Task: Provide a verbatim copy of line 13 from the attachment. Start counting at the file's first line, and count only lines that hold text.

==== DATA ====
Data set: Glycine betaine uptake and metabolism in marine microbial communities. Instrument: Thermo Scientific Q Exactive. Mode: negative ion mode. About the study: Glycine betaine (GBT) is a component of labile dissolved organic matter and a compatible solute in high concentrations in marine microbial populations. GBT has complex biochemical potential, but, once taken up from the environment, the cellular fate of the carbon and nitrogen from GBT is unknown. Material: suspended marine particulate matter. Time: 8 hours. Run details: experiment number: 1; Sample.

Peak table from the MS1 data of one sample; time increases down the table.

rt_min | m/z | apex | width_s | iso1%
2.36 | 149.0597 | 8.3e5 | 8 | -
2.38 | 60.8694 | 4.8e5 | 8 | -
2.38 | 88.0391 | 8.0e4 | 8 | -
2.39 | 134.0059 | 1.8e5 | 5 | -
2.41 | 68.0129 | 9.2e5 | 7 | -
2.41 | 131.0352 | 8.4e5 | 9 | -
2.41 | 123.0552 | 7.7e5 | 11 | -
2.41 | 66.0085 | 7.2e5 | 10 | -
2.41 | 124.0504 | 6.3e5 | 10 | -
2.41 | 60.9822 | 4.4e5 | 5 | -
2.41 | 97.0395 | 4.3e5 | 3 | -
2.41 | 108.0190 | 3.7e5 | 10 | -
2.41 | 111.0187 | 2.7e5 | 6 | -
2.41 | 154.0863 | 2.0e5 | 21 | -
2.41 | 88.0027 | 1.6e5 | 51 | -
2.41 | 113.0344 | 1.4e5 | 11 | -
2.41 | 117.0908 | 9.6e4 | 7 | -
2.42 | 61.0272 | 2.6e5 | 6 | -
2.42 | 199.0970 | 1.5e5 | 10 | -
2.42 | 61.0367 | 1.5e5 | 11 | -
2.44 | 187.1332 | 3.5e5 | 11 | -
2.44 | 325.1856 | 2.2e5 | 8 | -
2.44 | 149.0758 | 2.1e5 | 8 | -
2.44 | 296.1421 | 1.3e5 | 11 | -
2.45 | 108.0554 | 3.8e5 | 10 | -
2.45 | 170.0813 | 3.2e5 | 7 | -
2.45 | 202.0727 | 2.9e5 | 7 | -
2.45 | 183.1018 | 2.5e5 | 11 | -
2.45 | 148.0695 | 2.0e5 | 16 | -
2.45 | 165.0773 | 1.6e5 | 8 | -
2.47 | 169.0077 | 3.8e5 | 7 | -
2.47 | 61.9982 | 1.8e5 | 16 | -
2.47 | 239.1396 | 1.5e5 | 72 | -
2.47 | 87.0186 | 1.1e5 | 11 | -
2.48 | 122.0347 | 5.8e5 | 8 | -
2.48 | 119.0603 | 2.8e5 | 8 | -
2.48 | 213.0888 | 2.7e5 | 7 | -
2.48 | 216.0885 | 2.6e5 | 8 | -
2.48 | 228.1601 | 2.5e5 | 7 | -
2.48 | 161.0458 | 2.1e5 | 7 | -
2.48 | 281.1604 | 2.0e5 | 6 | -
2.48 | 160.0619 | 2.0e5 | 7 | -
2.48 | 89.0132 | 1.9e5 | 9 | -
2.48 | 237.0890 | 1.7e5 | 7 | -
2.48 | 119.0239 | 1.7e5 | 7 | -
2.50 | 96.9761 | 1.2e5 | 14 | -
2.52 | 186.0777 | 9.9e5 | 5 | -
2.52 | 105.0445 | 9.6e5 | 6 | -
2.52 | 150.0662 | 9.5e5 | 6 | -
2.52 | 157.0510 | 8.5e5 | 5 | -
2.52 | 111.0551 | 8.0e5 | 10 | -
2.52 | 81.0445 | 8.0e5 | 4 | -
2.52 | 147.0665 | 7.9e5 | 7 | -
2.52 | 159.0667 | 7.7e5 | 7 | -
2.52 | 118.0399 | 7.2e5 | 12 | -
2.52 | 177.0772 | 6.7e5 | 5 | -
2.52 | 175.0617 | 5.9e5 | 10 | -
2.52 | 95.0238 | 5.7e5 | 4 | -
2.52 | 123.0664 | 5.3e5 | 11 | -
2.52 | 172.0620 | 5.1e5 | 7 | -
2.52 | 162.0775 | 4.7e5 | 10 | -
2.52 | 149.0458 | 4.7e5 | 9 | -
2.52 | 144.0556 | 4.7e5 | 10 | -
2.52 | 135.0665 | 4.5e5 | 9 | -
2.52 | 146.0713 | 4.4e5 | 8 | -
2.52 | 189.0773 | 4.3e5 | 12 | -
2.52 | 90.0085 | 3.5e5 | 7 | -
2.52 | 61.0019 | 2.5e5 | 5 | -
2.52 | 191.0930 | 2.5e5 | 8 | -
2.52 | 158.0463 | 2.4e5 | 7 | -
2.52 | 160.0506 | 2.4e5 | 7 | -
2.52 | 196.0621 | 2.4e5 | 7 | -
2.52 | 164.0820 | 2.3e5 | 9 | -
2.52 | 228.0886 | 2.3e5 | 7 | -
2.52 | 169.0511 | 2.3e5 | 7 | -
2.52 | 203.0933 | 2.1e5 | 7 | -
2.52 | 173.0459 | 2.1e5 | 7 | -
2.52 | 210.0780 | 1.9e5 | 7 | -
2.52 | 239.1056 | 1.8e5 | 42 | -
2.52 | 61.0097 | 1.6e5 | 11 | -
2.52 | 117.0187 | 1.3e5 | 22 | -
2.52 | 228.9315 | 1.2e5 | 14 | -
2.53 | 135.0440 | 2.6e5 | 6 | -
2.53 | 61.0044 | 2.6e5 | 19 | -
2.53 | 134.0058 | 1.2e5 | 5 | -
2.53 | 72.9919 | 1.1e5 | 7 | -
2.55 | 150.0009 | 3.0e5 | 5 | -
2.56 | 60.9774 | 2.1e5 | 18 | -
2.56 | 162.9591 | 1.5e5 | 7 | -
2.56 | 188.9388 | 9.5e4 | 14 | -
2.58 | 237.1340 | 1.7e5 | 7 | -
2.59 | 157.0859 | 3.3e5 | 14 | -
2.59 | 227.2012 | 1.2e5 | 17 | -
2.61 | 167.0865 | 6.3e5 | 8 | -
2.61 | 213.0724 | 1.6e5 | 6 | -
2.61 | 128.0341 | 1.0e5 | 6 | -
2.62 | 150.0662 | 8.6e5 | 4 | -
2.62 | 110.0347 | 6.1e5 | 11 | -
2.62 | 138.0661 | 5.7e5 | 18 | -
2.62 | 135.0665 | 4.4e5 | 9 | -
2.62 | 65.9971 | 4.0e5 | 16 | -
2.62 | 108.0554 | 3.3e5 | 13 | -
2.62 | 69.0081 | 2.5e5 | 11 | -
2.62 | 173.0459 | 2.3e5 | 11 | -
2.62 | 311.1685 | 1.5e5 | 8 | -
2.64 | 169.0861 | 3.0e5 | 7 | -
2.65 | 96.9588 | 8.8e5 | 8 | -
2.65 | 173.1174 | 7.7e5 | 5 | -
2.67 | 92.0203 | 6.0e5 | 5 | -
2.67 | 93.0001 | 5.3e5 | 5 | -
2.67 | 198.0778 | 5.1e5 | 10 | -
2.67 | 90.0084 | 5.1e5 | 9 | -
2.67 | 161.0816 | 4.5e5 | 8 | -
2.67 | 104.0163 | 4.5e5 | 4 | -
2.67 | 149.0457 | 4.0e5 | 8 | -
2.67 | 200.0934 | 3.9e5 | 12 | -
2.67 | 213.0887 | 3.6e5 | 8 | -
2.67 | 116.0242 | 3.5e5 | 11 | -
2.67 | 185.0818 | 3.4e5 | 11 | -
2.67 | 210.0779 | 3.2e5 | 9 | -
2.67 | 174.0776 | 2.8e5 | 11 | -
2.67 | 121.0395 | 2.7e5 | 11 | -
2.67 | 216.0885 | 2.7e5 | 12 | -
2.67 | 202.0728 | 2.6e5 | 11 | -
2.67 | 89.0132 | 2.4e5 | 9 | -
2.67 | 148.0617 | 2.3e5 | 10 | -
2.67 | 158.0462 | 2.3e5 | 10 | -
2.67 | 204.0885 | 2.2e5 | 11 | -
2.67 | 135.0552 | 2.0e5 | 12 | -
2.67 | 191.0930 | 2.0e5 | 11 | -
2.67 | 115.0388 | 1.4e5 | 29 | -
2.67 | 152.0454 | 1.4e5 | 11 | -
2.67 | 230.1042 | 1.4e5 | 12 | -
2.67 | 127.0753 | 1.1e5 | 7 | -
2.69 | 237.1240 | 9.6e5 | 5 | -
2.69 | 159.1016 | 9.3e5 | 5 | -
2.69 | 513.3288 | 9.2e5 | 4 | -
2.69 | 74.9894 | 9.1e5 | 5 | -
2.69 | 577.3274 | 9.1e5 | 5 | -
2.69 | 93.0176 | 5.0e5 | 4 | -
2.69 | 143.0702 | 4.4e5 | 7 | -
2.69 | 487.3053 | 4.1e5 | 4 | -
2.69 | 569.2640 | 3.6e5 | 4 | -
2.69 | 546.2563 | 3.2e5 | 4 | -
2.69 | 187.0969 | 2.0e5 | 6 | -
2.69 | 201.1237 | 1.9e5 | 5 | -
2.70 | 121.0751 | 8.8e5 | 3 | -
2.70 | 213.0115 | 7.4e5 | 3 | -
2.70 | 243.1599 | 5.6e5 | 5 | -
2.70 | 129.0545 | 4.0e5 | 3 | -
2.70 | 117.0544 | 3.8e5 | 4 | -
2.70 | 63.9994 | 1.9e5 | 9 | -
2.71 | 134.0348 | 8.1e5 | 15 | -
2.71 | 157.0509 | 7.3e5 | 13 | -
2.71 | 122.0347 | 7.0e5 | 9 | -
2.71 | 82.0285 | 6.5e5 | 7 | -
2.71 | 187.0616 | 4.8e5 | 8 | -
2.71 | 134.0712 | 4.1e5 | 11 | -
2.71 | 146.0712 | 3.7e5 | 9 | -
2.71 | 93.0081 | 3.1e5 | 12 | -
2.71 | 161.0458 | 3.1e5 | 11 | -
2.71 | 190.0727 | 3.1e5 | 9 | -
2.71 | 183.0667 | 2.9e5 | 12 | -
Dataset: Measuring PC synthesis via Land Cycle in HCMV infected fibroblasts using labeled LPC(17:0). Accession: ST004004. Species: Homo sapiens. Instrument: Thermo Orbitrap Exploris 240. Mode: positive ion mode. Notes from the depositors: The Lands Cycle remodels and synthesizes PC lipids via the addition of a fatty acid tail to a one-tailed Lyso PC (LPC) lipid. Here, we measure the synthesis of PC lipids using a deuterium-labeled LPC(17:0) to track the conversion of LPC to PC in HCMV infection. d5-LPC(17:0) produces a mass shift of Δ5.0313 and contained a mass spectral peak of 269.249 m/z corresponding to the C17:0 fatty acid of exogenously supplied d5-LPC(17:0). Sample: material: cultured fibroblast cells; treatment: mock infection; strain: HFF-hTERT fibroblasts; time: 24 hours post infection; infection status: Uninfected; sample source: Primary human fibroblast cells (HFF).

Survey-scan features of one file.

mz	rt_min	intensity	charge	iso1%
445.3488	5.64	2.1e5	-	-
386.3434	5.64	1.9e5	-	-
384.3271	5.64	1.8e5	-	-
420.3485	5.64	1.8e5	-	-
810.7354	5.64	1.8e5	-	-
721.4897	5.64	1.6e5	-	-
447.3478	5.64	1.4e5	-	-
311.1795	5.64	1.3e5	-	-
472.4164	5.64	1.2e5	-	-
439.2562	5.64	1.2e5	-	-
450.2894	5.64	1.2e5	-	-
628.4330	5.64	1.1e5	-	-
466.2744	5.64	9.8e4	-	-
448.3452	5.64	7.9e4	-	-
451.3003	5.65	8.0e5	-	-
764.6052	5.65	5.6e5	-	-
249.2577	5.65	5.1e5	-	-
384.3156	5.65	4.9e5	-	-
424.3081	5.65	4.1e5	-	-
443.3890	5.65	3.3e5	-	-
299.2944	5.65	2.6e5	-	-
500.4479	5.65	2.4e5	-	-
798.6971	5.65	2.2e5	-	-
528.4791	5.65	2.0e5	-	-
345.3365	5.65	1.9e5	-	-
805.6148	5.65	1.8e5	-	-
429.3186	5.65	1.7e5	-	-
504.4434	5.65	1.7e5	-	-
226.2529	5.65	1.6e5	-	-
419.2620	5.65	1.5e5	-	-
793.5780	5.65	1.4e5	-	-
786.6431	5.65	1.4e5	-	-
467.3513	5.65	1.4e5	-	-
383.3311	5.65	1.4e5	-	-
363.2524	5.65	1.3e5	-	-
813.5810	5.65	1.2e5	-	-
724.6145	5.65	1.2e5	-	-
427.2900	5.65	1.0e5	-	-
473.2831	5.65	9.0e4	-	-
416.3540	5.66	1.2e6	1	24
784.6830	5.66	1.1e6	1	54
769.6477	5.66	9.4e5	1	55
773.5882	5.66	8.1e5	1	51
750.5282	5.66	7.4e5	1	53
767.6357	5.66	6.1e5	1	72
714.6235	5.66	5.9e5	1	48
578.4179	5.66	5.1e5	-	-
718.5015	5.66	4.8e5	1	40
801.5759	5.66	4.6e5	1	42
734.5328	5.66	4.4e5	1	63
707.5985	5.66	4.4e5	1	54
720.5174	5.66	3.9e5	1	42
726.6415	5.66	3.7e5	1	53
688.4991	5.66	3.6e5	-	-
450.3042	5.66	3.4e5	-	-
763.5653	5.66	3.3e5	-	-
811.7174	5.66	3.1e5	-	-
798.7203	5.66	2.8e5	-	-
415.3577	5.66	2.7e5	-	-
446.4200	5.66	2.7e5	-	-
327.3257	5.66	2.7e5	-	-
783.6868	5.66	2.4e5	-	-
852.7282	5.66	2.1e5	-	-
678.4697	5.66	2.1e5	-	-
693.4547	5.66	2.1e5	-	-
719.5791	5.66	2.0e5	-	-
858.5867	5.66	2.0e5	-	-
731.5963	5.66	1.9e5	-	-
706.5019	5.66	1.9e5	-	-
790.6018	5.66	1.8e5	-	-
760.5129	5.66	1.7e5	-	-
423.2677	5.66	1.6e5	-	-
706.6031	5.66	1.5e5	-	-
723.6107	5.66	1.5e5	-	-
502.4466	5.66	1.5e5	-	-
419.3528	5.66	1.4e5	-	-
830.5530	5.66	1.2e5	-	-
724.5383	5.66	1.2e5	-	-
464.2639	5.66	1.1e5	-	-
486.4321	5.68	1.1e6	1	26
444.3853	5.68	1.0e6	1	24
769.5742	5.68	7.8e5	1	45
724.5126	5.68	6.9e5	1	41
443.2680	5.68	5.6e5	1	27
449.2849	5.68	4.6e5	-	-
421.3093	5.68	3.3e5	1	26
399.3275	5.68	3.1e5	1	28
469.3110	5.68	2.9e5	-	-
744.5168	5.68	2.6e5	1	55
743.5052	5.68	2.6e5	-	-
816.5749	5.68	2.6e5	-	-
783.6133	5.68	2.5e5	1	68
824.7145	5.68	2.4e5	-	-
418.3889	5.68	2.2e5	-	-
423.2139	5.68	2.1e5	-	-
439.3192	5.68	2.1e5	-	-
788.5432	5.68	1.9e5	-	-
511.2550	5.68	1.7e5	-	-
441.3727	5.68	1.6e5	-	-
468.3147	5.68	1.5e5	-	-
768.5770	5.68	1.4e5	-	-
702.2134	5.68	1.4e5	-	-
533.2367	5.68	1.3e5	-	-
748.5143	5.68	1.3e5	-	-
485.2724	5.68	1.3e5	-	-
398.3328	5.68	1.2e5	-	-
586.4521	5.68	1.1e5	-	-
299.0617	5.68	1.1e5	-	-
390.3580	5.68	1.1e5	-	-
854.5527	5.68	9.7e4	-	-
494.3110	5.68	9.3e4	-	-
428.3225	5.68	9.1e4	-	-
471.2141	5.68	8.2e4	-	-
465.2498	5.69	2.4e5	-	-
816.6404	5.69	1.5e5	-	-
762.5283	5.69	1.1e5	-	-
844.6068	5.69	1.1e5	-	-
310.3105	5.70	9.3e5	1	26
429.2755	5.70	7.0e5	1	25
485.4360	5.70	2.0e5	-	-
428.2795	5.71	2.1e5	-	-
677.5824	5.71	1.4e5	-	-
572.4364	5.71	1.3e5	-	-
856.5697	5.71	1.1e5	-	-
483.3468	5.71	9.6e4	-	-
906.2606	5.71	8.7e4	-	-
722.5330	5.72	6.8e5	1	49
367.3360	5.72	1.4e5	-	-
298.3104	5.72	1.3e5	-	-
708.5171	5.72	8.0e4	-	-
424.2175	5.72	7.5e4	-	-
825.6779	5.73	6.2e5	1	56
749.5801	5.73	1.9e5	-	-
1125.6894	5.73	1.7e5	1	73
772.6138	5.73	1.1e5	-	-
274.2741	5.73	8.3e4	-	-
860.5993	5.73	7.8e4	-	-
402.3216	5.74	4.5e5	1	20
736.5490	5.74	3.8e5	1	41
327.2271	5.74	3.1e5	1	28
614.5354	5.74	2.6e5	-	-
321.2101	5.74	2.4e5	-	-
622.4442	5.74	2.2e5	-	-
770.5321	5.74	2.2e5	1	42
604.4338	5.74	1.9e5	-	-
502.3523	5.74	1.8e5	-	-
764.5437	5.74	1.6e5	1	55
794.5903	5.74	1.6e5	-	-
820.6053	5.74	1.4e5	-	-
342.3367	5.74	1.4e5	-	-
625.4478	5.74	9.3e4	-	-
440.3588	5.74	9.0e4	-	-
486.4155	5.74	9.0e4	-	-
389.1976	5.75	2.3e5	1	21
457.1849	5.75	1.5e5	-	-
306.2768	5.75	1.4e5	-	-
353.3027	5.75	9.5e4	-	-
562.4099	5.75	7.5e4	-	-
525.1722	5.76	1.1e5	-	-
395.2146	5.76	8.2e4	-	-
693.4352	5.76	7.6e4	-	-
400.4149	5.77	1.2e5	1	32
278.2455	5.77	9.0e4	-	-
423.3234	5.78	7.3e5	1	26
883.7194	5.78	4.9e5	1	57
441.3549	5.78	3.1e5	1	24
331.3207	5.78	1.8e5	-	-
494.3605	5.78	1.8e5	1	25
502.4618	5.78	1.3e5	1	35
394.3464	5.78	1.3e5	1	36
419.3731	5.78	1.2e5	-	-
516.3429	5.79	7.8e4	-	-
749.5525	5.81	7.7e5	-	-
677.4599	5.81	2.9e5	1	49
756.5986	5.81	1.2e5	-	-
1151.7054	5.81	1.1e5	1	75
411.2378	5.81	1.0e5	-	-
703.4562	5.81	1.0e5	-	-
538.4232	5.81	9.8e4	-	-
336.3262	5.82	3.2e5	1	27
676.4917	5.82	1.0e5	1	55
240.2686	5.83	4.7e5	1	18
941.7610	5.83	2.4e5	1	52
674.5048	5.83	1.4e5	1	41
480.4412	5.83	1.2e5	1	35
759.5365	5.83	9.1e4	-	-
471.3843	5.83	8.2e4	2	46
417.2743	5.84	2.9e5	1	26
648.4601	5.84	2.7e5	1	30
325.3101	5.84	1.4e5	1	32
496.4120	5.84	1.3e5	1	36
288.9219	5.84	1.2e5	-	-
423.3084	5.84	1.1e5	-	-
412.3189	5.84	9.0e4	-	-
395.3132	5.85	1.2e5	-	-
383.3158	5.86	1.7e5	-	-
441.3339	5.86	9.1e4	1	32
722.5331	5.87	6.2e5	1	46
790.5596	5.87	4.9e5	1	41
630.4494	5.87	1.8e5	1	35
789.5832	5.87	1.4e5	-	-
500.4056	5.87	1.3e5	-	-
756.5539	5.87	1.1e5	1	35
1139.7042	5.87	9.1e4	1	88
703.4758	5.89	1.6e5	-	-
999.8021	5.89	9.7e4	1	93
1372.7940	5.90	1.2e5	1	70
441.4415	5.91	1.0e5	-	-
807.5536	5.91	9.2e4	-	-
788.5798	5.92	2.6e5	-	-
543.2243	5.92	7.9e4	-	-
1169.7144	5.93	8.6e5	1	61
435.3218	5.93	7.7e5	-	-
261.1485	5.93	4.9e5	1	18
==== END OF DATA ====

2.41 | 60.9822 | 4.4e5 | 5 | -